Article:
May 262015
 

When it was announced in the early 1990s that there was going to be a cable channel devoted to sci-fi programming, I just about flipped my gourd. Such news was received with rapture as finally geeks were finally going to get some love in the form of their own channel. That channel was, of course, the Sci-Fi Channel, which is now known as SyFy. Thus began my SyFy love/hate affair that carries on this very day.

It may be hard for today’s generation of geeks to understand the bleak landscape of sci-fi/fantasy tv back in the 1990s, but there were very few offerings available. Network tv carried absolutely nothing, and there were only a handful of syndicated shows out there. Into this void stepped the SyFy Channel, and the initial offering was pretty good. While there was no real scripted tv shows, the bulk of the programming was taken up with reruns of older shows that had been cancelled. This was an absolute godsend as many of those shows only had six, ten, or twenty episodes total. As such, this meant that they were not syndicated and meant that very few fans got the chance to see them after their initial run. The channel also had some fun by having a fake news program that was about three or four minutes in length that featured items from a futuristic society. One good show was Sci-Fi Buzz that went to conventions; talked about new releases for books, toys, comics, and movies; and featured news and info about things that impacted geekdom. Sadly, those innocent days were not to last.

After awhile, SyFy began to create original programming or work in collaboration with some other networks. They also began to showcase original movies, which have now become infamous. I must point out that the movies made originally were not the crappy monster movies we get today (such as giant anacondas or giant gators) but were the typical B movies of yesteryear. The special effects may have been poor, but the filmmakers actually tried to tell a good story and got inventive with the plots.

The Chronicle
The reason for my SyFy love/hate relationship is that the channel seems to never support their shows or geekdom in general. They’ve actually released quite a few excellent shows that my friends and I (along with my dad, the original geek) were happy to sit down and watch. The rub was that it seemed that every show got yanked pretty quickly. It was rare for a show to reach a second season and almost unheard of to reach a third. The litany of shows I really liked is a sad testament to shows cancelled long before their time: The Secret Adventures of Jules Verne, The Invisible Man, Good vs. Evil, The Chronicle, The Dresden Files, First Wave, and now Helix.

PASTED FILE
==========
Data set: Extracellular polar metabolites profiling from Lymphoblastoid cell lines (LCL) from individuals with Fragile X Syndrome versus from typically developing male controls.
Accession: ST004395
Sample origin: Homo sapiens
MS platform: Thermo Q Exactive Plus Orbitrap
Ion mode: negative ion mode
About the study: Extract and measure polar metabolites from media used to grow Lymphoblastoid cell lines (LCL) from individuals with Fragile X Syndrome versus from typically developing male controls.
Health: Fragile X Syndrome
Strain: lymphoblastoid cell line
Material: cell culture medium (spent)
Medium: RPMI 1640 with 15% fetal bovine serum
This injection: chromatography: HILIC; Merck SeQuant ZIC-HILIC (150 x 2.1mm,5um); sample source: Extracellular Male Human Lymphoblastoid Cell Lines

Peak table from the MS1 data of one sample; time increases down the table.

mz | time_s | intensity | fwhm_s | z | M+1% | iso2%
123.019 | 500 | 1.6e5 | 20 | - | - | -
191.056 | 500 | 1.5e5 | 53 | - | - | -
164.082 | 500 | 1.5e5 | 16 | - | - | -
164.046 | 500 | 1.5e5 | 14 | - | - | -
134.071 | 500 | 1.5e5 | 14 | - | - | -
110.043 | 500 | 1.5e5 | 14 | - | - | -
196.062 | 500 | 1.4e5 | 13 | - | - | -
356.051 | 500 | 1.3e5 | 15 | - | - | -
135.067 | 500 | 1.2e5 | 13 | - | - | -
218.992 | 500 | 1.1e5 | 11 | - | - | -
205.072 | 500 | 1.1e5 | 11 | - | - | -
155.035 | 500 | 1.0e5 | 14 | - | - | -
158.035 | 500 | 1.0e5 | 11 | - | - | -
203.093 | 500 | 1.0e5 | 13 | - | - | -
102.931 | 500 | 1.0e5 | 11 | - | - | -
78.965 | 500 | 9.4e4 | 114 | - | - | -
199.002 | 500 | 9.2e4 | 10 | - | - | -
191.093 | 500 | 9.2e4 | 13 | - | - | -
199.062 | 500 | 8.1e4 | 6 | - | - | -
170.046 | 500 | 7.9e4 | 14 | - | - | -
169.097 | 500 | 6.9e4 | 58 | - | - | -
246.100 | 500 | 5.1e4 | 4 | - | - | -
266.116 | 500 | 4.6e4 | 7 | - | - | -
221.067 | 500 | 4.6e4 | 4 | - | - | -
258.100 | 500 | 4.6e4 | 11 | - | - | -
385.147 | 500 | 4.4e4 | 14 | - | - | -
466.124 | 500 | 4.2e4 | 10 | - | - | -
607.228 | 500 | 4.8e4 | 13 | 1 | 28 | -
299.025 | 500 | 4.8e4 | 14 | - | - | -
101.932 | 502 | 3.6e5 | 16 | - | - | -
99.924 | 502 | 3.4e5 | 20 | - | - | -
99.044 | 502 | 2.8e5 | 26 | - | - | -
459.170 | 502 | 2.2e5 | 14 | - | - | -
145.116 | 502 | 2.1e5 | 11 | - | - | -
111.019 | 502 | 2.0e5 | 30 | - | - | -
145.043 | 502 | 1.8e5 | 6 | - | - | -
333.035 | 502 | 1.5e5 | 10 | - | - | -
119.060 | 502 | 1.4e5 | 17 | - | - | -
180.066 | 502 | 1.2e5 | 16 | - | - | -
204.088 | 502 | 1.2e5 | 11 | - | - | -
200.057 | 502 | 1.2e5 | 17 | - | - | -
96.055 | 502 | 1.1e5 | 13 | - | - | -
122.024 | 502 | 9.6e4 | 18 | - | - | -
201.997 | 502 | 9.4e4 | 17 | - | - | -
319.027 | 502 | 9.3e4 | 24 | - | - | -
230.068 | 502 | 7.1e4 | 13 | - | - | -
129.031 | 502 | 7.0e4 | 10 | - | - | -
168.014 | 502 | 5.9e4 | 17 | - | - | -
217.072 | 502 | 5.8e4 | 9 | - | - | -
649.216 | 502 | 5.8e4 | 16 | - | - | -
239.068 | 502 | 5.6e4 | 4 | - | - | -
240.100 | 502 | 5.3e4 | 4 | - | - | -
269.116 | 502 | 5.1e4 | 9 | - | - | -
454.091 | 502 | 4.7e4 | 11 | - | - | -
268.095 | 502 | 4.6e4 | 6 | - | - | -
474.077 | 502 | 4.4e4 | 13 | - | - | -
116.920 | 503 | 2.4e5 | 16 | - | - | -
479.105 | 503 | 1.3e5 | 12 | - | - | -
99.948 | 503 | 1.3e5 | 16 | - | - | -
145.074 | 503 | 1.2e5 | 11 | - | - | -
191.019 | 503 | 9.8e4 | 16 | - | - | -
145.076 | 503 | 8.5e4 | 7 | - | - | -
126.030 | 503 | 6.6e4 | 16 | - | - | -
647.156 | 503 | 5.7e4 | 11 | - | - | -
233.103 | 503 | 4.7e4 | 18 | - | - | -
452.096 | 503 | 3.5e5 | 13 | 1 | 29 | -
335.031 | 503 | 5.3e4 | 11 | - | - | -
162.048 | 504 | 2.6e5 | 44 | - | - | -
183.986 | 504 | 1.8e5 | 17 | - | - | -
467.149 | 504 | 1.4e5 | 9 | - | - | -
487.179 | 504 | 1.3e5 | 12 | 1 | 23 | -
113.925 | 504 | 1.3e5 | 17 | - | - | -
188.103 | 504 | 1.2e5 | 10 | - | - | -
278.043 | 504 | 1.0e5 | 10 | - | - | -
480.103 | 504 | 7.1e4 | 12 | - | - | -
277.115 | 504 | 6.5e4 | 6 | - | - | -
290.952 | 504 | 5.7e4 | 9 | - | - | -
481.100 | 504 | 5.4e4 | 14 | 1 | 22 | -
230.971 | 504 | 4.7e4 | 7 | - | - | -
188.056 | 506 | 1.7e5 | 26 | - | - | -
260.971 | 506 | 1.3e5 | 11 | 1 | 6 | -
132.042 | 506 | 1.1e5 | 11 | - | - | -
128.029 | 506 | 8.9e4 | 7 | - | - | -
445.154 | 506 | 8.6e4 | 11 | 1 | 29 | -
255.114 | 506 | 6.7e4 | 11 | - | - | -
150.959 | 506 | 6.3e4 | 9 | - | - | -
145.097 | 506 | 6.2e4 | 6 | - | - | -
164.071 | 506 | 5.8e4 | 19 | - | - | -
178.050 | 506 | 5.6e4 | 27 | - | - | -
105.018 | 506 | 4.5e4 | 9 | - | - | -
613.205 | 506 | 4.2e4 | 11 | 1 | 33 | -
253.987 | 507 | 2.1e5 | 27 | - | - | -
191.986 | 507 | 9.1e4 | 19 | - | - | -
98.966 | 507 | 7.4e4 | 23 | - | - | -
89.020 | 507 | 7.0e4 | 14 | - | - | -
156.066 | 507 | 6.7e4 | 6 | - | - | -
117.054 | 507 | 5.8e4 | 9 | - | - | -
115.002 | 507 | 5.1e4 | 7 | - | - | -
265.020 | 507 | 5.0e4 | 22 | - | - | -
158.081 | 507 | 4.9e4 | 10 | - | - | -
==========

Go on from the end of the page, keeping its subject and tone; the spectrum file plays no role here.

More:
For the life of me, I don’t understand why SyFy does almost nothing to promote their shows. They had some genuine hits with shows like Farscape, Eureka, and Warehouse 13, but they were constantly moved around the schedule season to season. Another irritating factor is that they would usually just show the episodes once (with a repeat later that night) and then yank the show off the air until it got close to when the new season was to premiere. Then we would get a week or two of the show being shown again or a marathon the weekend before. I hate to break it to you, SyFy, but that doesn’t build an audience. Repeats are not a four letter word, and you get more bang for your buck if you re-run theĀ  episodes throughout the year. This allows more people to become exposed to the show and maybe, oh my stars!, become fans. The channel also has a lamentable policy of shoving most of their money into a yearly mini-series to generate critical buzz and hype. Newsflash to SyFy – your geek viewers don’t give a damn what the New York Times or Variety thinks about Alice of the Tin Man. Instead of worrying about what entertainment insiders think (who normally despise geek programming), how about concentrating all that money and effort to making better shows and supporting them? Such a thought may be too radical for corporate Hollywood types.

I don’t even want to touch wrestling on SyFy or the insipid reality shows about people hunting ghosts. I understand that those shows are really cheap or bring in a lot of revenue (wrestling), but they really don’t fit the brand in my opinion. There’s really no voice on SyFy by the fans and for the fans like the original Sci-Fi Buzz. The closest they got was the recent Wil Wheaton Project, which was okay but way too snarky and adult for younger viewers to watch. I would love to see a show that once again discussed fandom, gaming, conventions, cosplay, and the latest in geek news.

Defiance
The sad thing is that there are good shows on SyFy right now, but I’m afraid to invest myself emotionally in them. Haven has had a good run, but new shows like Defiance and Dominion are not guaranteed to stick around. Olympus is okay, and Z Nation is utter crap. Their original movies on Saturday night are a running joke. The only notice I get about a show coming back is some ten second commercial a month or so before it happens, and who knows if it’ll be in the same time slot?

I feel sorry for SyFy as they really missed the boat. When they launched, they had the entire fandom of sci-fi, fantasy, horror, and anime as a captive audience as virtually no one else was putting out any programming for the geek audience. Instead of being aggressive and committing to shows for the long haul, they were quick to dump shows or throw away a chance to pick up a cult favorite (Firefly). Now they have a lot of competition for geek entertainment, and it seems that they always come up short. Yet my SyFy love/hate relationship endures as they will put out at least one interesting show per year that makes me hope and drags me back in.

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